I recently saw a video where bassist Adam Neely did a harmonic slide on a fretless bass, and he said it was also possible to do on a fretted bass. I have attempted to do them but I cannot figure it out. Does anybody know how to do these slides?

  • 1
    Do you mean, "touching one finger lightly to the string and sliding it so it produces harmonics as it passes through each harmonic node?" If so, I would imagine that fretless vs fretted doesn't matter since you're not pressing the string down and not contacting the frets. Oct 20, 2021 at 21:34
  • This Reddit thread seems to discuss the same video, but everyone gets very confused between natural vs artificial harmonics, and between sliding your finger (glissando) vs bending a pitch. Oct 20, 2021 at 21:38
  • 4
    This video seems to cover it: The technique is possible on fretted, but not as smooth. Oct 20, 2021 at 21:47

2 Answers 2


A couple of things. When sliding harmonics on a fretless, it's easiest to use natural harmonics. after a harmonic is played, the string needs to be pressed onto the fingerboard, but then the slide must be from that harmonic node to another one. It won't work just going anywhere at random. Remember that plucking the string as close to the bridge as possible makes it easier to produce good artificial harmonics.

A more effective and useful way is to play an artificial harmonic - just like on guitar. I touch a node with thumb (r.h.) and pluck with a finger from the same hand. No need to hit, and it's not a pinched harmonic either. Most effective here is to fret on any fret, and put the r.h. thumb exactly 12 frets higher. Now the string is split in half, and the 1st harmonic is played. By sliding the fretting finger up or down, anywhere can be your target note. The node seems to follow without being told. There is probably some scientific reasoning behind it - I call it magic. All this on fretless. 12th fret above, as said, is most effective, but it also works 7 and 5 frets above (equivalent to 19 and 21) too.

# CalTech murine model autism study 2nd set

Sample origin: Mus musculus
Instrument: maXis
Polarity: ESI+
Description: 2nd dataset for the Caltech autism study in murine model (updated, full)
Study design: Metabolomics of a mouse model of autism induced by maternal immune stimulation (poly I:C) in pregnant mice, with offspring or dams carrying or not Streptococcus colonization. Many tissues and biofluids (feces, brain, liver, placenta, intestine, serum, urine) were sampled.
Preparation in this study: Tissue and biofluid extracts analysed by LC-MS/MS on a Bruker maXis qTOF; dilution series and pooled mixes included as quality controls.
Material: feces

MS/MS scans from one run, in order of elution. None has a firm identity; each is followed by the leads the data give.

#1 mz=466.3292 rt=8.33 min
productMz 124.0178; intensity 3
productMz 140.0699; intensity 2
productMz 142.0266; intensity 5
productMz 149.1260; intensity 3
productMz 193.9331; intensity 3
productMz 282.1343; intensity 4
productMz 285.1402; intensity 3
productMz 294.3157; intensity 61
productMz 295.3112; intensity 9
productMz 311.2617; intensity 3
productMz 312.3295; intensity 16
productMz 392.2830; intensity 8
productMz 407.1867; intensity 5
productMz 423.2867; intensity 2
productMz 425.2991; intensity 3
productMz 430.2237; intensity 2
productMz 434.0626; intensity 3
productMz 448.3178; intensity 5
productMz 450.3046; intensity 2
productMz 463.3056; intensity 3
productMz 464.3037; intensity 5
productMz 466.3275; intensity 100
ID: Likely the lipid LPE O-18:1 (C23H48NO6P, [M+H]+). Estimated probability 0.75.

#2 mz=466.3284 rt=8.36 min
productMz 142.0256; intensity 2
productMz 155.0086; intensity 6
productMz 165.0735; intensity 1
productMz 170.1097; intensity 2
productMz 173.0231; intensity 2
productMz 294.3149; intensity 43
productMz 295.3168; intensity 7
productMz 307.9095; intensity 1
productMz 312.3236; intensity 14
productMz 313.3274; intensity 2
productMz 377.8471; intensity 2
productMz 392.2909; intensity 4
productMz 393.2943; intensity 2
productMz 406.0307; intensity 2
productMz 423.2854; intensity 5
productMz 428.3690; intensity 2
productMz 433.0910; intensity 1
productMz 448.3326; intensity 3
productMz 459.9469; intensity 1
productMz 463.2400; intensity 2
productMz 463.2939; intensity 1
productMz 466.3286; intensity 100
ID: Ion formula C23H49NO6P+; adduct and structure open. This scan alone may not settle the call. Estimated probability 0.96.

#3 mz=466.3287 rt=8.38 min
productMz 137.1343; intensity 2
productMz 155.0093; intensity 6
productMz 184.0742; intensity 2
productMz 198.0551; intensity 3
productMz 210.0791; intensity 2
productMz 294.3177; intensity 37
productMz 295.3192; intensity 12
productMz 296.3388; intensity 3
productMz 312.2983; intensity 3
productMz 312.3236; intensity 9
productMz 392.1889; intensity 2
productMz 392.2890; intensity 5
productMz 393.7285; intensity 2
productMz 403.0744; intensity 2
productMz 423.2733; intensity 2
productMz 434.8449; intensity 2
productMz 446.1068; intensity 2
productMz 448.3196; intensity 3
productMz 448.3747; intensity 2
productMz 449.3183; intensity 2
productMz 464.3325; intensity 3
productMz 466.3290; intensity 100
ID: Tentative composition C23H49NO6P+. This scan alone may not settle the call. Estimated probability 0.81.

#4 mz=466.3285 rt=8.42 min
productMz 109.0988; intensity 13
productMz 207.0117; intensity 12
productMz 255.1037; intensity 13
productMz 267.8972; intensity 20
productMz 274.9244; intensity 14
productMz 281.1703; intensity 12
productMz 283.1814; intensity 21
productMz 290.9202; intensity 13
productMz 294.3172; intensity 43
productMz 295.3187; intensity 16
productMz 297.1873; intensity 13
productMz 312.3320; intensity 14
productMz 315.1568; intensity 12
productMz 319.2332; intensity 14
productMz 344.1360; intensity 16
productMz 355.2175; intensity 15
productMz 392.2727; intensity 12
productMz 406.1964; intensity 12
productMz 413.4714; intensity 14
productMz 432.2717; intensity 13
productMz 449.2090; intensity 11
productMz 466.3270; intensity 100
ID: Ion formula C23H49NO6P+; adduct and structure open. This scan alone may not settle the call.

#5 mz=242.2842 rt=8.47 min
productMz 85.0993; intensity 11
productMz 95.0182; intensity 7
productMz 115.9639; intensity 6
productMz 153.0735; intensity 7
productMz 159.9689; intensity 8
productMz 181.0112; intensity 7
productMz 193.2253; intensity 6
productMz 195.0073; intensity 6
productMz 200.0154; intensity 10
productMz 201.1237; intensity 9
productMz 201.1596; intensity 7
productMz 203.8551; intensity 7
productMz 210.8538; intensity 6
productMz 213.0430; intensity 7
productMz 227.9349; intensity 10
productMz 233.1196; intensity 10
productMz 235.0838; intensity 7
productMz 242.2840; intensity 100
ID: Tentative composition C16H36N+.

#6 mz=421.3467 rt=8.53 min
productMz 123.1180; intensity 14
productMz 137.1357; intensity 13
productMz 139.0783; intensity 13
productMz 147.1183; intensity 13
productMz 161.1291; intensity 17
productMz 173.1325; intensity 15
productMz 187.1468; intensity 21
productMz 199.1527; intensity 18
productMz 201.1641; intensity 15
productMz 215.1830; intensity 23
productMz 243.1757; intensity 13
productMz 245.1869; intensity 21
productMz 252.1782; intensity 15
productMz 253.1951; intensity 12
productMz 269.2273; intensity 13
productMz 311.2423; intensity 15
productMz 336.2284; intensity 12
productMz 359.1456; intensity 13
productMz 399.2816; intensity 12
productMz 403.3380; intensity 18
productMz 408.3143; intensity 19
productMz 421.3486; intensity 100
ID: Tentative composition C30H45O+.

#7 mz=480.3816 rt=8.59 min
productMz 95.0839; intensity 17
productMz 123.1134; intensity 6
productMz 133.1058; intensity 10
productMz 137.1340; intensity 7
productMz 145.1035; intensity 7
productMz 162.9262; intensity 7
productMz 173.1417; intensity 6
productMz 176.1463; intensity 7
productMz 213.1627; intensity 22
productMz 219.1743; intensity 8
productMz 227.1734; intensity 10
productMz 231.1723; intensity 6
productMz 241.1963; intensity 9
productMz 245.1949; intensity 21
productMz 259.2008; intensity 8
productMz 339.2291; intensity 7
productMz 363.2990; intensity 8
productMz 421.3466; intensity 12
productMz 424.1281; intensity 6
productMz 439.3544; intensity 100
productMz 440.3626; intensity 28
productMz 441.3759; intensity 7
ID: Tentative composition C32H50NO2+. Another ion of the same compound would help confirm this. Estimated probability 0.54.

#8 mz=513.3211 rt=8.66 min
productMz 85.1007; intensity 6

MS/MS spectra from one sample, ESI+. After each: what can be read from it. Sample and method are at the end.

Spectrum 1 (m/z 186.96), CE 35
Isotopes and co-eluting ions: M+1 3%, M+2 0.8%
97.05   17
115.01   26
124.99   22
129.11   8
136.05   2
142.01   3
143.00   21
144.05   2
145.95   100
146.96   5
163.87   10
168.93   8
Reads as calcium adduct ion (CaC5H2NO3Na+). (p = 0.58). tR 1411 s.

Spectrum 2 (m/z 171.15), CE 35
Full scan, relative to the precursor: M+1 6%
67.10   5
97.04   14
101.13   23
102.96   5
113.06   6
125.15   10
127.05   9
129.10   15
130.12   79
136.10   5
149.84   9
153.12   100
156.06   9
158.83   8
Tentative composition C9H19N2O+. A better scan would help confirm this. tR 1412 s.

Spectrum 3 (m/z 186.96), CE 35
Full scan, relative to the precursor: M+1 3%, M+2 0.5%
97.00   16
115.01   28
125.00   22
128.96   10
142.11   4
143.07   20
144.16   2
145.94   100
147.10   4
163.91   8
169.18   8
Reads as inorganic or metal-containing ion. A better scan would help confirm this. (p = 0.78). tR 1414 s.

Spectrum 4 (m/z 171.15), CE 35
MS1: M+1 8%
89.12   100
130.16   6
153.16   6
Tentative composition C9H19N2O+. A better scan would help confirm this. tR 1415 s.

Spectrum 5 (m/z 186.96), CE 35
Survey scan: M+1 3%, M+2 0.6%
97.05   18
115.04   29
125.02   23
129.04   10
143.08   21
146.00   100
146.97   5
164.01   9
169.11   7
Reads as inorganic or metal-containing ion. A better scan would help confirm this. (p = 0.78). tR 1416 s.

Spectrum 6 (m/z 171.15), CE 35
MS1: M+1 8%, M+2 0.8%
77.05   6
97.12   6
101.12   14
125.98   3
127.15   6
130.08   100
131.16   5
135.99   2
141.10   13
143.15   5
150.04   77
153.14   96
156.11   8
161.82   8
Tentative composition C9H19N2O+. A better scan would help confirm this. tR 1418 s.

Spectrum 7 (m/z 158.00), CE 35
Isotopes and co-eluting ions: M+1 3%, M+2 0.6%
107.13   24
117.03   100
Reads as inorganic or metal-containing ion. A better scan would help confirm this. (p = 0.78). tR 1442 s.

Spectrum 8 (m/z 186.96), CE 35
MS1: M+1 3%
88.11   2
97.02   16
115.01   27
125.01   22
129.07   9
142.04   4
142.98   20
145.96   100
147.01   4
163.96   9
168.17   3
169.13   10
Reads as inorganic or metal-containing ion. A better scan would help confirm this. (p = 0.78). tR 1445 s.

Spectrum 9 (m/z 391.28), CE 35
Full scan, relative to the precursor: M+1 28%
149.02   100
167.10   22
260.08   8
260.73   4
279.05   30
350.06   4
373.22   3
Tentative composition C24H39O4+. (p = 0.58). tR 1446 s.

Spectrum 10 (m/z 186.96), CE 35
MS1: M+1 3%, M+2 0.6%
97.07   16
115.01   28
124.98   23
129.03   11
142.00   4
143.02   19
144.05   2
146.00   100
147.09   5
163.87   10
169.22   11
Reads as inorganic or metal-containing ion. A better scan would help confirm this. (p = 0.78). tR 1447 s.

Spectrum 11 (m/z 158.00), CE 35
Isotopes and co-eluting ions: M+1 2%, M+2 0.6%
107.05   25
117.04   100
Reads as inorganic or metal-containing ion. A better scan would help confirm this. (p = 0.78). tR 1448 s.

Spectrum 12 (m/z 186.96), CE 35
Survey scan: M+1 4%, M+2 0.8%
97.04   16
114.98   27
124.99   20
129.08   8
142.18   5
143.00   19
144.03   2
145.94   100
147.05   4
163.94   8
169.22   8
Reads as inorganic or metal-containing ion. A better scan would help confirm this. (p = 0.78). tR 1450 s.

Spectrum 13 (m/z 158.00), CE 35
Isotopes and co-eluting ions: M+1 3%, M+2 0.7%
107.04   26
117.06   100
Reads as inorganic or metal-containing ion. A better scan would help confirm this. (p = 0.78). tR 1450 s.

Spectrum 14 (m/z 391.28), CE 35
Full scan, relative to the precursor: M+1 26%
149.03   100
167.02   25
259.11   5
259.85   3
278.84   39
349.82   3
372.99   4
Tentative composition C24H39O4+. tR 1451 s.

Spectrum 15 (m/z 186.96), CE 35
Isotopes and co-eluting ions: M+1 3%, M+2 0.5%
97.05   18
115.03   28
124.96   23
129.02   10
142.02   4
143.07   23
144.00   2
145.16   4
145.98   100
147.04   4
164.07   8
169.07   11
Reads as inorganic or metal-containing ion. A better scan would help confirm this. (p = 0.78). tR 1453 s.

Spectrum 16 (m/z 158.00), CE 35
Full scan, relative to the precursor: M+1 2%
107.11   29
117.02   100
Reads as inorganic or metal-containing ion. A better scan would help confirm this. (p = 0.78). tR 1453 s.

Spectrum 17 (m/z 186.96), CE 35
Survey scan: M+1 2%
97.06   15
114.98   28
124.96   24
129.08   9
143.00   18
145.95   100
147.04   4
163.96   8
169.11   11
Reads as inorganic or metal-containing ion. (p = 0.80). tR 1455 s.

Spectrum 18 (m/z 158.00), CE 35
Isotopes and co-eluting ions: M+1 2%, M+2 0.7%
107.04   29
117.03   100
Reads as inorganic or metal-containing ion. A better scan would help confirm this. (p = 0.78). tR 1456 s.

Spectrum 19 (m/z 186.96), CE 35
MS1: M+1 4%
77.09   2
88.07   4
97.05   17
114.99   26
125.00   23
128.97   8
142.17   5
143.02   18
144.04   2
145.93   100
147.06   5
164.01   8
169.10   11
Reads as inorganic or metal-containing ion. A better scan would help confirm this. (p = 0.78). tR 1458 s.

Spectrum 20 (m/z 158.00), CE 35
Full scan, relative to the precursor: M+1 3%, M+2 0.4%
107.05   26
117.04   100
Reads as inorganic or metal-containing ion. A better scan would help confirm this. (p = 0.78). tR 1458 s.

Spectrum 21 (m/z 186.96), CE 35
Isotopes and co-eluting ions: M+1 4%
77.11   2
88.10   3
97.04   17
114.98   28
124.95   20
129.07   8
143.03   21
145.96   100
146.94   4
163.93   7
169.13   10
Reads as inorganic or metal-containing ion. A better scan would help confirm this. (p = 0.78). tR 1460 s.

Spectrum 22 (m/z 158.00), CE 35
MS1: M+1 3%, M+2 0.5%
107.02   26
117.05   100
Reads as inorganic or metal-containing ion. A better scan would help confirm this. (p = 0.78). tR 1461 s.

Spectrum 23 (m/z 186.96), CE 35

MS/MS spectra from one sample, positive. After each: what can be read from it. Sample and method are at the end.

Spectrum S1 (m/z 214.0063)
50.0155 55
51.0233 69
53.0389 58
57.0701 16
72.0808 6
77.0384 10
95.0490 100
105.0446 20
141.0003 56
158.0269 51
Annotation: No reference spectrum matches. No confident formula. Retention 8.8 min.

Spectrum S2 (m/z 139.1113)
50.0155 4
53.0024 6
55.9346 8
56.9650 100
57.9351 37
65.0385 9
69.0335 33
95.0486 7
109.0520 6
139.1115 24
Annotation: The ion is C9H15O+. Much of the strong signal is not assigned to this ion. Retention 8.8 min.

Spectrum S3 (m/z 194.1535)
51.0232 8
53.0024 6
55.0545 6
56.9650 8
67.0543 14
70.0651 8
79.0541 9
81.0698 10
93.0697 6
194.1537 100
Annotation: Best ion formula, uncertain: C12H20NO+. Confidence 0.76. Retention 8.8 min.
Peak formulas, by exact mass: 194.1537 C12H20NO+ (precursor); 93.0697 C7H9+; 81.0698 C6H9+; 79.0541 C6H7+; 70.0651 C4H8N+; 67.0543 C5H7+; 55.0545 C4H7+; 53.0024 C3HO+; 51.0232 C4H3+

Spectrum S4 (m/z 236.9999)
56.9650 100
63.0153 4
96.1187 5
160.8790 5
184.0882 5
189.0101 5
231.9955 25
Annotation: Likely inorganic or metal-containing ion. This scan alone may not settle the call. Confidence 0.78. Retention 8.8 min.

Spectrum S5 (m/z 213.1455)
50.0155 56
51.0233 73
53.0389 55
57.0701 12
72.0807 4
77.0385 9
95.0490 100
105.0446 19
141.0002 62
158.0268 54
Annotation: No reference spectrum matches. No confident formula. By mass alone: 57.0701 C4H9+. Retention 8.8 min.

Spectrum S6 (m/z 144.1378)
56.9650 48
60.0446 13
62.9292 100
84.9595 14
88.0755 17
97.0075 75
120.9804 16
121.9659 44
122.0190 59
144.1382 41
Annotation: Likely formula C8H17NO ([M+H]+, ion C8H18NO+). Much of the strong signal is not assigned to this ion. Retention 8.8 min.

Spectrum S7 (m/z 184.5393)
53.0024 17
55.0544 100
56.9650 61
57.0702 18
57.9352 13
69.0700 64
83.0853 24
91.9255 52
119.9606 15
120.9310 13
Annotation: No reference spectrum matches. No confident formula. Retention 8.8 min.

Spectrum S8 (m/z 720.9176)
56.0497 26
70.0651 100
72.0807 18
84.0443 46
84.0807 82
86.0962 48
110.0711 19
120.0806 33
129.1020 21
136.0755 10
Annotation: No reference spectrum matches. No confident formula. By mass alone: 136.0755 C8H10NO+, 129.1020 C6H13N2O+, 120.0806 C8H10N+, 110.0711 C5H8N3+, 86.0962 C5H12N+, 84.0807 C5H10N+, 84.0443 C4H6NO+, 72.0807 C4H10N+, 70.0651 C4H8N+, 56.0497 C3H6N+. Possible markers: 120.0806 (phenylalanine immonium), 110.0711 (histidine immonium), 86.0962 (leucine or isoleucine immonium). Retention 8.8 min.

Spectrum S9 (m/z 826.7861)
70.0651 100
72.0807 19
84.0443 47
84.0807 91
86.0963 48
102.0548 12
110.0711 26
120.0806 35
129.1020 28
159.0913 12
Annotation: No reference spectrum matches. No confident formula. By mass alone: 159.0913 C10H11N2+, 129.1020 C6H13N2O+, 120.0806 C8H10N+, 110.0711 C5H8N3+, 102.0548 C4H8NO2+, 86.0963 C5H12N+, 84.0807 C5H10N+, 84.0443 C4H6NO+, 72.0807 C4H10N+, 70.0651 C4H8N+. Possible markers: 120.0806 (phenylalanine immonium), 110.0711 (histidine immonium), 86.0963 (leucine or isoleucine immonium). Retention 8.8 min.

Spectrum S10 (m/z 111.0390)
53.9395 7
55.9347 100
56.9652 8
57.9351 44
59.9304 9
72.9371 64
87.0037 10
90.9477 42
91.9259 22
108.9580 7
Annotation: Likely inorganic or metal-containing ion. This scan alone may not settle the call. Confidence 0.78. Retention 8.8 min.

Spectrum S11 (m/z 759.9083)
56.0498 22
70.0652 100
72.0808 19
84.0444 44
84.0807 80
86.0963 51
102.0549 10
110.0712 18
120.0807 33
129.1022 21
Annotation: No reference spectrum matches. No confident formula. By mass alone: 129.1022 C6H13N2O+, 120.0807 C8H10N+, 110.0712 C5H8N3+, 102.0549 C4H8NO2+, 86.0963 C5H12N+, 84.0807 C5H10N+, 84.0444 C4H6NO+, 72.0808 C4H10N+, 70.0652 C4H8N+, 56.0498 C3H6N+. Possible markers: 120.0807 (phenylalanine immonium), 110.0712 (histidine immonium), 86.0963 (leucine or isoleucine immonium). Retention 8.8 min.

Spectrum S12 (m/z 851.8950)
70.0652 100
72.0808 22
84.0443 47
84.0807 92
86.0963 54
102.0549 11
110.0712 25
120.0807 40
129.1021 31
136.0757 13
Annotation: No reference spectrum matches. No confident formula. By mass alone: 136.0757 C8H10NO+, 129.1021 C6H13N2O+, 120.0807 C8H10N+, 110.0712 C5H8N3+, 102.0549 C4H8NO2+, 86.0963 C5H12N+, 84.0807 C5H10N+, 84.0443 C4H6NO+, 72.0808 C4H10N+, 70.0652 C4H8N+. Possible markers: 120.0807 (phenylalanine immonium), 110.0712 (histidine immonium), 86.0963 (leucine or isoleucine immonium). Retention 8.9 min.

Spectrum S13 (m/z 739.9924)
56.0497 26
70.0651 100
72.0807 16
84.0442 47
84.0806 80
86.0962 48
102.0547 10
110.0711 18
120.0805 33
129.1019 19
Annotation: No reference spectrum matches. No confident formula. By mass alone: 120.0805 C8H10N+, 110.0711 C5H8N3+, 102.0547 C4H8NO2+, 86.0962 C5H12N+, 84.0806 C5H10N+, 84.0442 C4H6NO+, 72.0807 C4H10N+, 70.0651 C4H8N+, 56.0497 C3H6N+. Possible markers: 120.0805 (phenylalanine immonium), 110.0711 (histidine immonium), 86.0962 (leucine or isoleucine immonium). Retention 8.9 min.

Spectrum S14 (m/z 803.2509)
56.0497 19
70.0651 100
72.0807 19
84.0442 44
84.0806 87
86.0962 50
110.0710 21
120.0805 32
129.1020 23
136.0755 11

On fretted, it works to some degree. But, rather like hammering on or sliding, the basic note is heard too. And, sadly, it's not possible to pluck close to the bridge - think about it !


The strongest harmonic is the octave, twelve frets up from whatever note you're fretting. The seven-frets and five-frets might work, but go for the twelve. The trick is to pick and hit the harmonic node with the same hand, because your fretting hand is fretting. Because physics, the note will sound stronger sliding higher than going lower, so do that.

I saw a roots rock band do that with a slide to finish a bluesy, rocking cover of "Walking After Midnight" 30 years ago, and so I know it as a slide thing, starting on an open string. In the Neely case, basses have strings that have a lot of mass, which will keep vibrating. With frets, it will likely sound more stairsteppy than on a fretless.

The accurate picking while hitting the node will be the thing that makes this work, and this is the thing that makes this easier with a fretted bass, unless your fretless has fret markers. Consistently hitting the harmonics on different strings and frets should be your first thing — that's one of the cool things that Jaco brought in — and once you have that in your hands, moving the note is the easy part.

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